Performers celebrate at the end of the closing ceremony
The London Olympics lost its first medallist to a doping scandal on Monday as Belarus shot-putter Nadezhda Ostapchuk was stripped of gold a day after the Games closed in a blaze of music and colour.
Thousands of athletes began a mass exodus from London and turned their thoughts to Rio de Janeiro in 2016, as Britain basked in the adulation for a Games that electrified billions of viewers around the globe.
London's Heathrow Airport said it was expecting the busiest day of the Games on Monday with 6,000 athletes travelling through a special Games terminal and another 11,000 officials and media due to leave through normal channels.
Many would be leaving with little sleep after a glittering closing ceremony featuring The Who, the Spice Girls, George Michael and Brazilian football legend Pele entertaining a crowd of 80,000 at the Olympic Stadium.
But 31-year-old Ostapchuk waved goodbye not just to the Games but also to her women's shot put title after the International Olympic Committee said she had tested positive for the anabolic steroid metenolone.
Ostapchuk, the 2005 world champion, took a surprise gold medal with a throw of 21.36m, but urine samples provided the day before the competition and immediately after it both tested positive, the IOC said.
The gold medal will now go to Valerie Adams of New Zealand, with Russia's Yevgeniya Kolodko taking silver and Lijiao Gong of China bronze.
The news failed to dampen the mood in Britain though, with London Mayor Boris Johnson saying that for him and many other Londoners the Games had been "the most extraordinary event we can remember in our lifetimes".
Olympics chief Sebastian Coe, speaking at the same press conference as Johnson, said he hoped there would be a long-term boost for British sport.
"These British moments, those international moments that we've seen in those venues, will do more than anything else to inspire young people to take up sport," Coe said.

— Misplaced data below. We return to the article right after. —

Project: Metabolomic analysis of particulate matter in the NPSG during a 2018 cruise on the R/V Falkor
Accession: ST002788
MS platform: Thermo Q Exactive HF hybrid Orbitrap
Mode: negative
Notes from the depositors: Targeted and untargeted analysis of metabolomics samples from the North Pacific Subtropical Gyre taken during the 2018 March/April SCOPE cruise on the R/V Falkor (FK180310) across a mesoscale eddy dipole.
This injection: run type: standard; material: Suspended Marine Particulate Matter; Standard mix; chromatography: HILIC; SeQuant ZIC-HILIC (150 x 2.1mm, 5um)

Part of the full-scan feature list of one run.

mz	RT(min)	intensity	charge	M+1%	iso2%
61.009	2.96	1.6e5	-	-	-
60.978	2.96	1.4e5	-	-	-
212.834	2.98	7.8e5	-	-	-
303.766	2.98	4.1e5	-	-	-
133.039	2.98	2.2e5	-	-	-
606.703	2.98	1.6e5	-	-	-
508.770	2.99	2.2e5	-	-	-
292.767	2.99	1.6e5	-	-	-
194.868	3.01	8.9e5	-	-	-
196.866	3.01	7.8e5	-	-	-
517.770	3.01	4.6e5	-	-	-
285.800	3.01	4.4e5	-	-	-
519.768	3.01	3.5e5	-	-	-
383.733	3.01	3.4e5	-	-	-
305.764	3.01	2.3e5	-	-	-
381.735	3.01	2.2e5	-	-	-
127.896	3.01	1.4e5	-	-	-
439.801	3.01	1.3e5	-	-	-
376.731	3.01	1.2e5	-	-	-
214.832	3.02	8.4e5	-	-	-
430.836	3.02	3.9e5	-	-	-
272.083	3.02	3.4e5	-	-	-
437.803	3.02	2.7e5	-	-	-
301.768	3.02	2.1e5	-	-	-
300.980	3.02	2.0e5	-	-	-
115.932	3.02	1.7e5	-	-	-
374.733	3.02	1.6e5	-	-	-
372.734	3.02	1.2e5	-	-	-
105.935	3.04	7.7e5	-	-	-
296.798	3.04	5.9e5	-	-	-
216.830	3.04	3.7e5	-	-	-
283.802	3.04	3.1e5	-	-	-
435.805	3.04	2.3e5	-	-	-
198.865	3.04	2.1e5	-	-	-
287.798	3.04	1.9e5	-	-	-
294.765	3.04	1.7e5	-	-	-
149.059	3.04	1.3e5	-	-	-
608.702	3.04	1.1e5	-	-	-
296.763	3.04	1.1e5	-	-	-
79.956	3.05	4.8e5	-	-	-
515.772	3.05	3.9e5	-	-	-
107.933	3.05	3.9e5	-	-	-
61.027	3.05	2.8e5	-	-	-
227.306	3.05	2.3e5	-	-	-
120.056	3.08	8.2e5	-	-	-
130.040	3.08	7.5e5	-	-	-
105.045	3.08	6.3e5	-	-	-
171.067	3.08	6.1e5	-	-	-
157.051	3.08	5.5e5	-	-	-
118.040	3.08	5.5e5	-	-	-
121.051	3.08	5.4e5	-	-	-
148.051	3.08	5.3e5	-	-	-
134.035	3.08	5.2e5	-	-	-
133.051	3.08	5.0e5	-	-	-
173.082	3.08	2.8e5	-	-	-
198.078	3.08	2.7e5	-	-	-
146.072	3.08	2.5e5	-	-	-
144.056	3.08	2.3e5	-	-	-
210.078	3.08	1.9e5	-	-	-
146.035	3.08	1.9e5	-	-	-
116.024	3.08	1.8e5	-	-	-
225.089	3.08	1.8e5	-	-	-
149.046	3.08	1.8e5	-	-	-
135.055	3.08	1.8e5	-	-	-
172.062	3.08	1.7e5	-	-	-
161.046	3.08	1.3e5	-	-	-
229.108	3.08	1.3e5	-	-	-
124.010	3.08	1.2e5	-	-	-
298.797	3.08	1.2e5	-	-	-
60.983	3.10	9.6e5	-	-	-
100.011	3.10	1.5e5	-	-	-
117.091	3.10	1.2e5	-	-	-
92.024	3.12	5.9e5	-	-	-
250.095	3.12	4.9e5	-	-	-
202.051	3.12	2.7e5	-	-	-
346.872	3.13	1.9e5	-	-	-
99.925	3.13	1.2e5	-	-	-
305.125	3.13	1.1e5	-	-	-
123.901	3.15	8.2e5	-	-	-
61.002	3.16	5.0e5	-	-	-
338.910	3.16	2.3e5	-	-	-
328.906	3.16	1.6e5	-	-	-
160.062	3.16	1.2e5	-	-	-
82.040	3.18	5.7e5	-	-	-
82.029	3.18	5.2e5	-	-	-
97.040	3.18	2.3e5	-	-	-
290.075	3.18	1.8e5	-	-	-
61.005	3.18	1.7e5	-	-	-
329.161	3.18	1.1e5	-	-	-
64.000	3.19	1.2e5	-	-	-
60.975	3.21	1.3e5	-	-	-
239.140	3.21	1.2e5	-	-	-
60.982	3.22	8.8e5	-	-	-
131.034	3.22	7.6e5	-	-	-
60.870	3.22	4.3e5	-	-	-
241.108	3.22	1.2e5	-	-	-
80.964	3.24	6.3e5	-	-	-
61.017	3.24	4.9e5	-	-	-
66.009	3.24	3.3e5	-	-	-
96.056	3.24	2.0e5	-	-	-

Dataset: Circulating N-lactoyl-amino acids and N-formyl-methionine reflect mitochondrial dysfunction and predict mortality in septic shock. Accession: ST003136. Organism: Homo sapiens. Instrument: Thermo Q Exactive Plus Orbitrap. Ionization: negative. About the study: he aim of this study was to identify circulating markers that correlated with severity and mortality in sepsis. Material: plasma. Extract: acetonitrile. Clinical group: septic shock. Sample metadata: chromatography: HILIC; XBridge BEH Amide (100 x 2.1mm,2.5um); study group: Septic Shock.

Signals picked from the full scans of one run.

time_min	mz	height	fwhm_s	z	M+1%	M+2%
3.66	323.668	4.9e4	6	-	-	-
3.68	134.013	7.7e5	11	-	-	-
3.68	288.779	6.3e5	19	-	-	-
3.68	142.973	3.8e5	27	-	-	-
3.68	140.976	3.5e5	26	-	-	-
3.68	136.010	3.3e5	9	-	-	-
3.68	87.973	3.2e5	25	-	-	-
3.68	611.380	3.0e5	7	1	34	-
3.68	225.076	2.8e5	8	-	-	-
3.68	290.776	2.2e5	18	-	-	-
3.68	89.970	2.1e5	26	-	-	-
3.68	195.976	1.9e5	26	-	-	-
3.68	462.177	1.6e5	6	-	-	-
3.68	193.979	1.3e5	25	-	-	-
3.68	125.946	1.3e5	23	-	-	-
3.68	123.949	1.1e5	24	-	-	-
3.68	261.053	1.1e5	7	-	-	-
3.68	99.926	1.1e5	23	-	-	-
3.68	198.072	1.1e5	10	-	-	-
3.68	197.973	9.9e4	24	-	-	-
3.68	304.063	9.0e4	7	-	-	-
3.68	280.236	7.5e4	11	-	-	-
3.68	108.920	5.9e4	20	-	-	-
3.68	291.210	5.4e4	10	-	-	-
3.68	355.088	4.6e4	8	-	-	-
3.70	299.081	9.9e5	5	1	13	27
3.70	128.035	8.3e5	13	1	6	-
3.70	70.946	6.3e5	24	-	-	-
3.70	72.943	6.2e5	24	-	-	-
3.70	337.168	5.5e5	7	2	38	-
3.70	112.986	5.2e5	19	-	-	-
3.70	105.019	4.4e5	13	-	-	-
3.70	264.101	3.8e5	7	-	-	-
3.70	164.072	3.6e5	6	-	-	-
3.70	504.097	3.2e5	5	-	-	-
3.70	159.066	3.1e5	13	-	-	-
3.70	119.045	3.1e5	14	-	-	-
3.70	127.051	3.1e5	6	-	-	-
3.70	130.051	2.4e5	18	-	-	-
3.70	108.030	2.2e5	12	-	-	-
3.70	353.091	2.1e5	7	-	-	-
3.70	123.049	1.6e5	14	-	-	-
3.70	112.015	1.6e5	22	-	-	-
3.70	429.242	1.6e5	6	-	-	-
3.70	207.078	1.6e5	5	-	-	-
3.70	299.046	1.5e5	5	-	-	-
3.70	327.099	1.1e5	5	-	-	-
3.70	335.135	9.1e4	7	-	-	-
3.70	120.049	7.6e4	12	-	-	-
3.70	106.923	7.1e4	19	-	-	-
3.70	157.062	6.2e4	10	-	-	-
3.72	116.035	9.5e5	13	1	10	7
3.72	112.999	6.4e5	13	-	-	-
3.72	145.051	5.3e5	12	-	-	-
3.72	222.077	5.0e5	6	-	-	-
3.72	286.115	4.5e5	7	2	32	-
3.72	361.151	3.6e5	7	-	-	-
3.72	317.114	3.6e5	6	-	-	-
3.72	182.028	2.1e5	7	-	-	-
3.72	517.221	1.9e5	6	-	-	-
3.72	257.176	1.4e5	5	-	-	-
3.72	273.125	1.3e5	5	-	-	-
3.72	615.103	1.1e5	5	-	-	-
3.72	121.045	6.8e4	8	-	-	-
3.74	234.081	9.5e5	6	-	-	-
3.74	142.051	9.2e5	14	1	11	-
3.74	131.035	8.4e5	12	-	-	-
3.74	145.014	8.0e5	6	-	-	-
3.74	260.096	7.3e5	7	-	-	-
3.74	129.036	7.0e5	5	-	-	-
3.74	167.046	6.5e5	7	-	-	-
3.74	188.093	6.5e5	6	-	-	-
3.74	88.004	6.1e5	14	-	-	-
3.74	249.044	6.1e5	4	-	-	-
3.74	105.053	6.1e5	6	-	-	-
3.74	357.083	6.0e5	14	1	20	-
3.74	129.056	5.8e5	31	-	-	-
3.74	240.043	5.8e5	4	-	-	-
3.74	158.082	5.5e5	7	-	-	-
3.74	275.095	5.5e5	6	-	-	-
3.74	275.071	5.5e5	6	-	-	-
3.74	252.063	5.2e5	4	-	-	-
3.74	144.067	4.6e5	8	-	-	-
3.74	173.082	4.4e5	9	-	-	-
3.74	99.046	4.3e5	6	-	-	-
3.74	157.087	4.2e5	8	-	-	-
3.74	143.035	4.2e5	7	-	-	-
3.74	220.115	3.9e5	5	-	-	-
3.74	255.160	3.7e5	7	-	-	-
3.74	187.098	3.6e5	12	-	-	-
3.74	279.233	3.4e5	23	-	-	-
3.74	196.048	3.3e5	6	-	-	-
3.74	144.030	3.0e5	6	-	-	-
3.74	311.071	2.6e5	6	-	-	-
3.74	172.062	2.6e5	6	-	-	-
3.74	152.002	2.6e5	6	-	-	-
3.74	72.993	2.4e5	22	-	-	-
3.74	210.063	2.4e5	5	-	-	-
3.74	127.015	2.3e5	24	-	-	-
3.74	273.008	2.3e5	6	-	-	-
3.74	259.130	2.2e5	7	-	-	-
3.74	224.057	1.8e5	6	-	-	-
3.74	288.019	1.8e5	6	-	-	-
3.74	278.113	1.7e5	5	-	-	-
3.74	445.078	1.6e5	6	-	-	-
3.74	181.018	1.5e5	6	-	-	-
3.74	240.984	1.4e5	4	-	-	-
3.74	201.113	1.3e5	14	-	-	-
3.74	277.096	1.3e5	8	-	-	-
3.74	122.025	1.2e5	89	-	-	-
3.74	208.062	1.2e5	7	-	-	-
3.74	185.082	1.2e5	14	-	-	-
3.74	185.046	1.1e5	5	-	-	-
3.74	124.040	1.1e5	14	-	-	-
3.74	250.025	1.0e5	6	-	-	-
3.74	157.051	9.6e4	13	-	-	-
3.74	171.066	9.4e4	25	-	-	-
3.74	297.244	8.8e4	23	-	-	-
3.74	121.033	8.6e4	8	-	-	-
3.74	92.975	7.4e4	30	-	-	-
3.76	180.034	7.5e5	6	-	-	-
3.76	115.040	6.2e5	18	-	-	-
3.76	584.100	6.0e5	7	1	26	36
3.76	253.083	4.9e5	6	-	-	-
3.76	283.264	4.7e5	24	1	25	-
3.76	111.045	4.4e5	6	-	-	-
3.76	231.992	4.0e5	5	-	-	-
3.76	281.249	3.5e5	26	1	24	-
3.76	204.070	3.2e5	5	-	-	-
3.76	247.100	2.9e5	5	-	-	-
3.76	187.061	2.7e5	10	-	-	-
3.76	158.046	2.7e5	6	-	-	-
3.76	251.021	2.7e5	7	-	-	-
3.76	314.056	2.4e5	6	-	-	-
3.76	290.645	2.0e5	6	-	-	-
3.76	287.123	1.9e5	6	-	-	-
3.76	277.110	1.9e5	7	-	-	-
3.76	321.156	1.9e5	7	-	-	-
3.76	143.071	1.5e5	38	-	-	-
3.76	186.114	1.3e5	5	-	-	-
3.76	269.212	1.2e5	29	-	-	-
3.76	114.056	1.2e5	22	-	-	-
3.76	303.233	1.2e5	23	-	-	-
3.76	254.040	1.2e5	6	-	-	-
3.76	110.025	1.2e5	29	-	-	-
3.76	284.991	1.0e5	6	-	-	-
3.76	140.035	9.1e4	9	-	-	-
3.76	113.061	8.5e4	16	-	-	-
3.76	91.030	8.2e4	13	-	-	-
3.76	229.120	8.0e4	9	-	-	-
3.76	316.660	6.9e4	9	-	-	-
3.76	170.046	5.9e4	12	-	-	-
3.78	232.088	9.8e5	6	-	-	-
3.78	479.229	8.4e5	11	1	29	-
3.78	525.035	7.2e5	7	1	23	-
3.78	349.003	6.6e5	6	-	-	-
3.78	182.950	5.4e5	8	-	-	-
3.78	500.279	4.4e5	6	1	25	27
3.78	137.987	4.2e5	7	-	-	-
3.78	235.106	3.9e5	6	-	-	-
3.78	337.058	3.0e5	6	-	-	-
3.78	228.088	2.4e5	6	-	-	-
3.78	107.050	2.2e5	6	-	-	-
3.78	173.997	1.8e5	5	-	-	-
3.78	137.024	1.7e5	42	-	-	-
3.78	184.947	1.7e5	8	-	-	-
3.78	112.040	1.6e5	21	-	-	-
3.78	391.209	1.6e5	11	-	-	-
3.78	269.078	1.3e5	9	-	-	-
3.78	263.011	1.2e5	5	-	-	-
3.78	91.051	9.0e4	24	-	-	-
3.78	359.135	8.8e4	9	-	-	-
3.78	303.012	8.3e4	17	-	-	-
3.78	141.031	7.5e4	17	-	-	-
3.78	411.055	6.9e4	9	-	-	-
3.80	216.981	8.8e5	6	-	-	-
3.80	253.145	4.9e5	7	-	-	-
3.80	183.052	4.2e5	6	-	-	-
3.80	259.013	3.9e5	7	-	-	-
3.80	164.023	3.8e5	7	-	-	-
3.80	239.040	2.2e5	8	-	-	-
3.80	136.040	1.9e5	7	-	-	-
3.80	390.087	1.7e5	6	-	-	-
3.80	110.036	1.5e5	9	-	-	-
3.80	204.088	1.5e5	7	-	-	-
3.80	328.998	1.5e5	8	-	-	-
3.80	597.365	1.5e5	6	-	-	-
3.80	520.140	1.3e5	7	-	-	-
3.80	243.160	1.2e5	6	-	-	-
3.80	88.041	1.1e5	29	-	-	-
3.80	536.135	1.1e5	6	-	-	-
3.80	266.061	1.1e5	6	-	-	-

During two weeks of sporting spectacle record-breaking Jamaican sprinter Usain Bolt and US swimmer Michael Phelps lit up the Olympic Park in east London.
Heptathlete Jessica Ennis led an unexpectedly high number of British champions who kept fans' excitement at fever pitch.
The United States topped the medals table with 46 golds, eight ahead of China, while Britain had 29 -- their best since 1904. It was the first Games where every team had at least one female competitor.
The closing ceremony also saw the Olympic flag handed over to the mayor of Rio, a symbolic transfer which launches the four-year countdown to the 2016 Games.
Rio gave a taste of what to expect with a swinging samba section in a ceremony that included Pele and carnival-style dancers.
IOC President Jacques Rogge, speaking during the closing ceremony, praised the Games as "happy and glorious" -- a reference to the lyrics of Britain's national anthem "God Save the Queen".
After 16 full days of competition, 302 Olympic titles were handed out and 46 world records broken.
More than seven million fans came out to watch Olympic events, and Bolt's 200m win generated a staggering 80,000 tweets a minute.
Prime Minister David Cameron received congratulations from US President Barack Obama, who called him to praise the organisation of the Games and the performance of the British team.
Cameron said the Games had reflected the best of Britain's multi-cultural complexion, taking the example of Mo Farah, who won a rare 5,000m and 10,000m double.
"Over the past couple of weeks, we have looked in the mirror and we like what we have seen as a country," Cameron said.
Around 5,000 fans gathered in Leeds, northern England, to give a hero's welcome to three local medallists.
Triathlon winner Alistair Brownlee, his bronze-winning brother Jonathan and cycling road race silver medalist Lizzie Armitstead greeted Union Jack waving crowds before attending a reception in the city centre.
Farah came to Britain at age eight after spending his early years in Somalia and Djibouti.
Britain's newspapers on Monday reflected the country's newfound pride but also betrayed a tinge of sadness that the Games were over.
"Thanks, it's been a blast," said the Daily Telegraph over a picture of the giant Union Jack that covered the floor of the Olympic stadium during the closing ceremony, while the Guardian bade "Goodbye to the Glorious Games".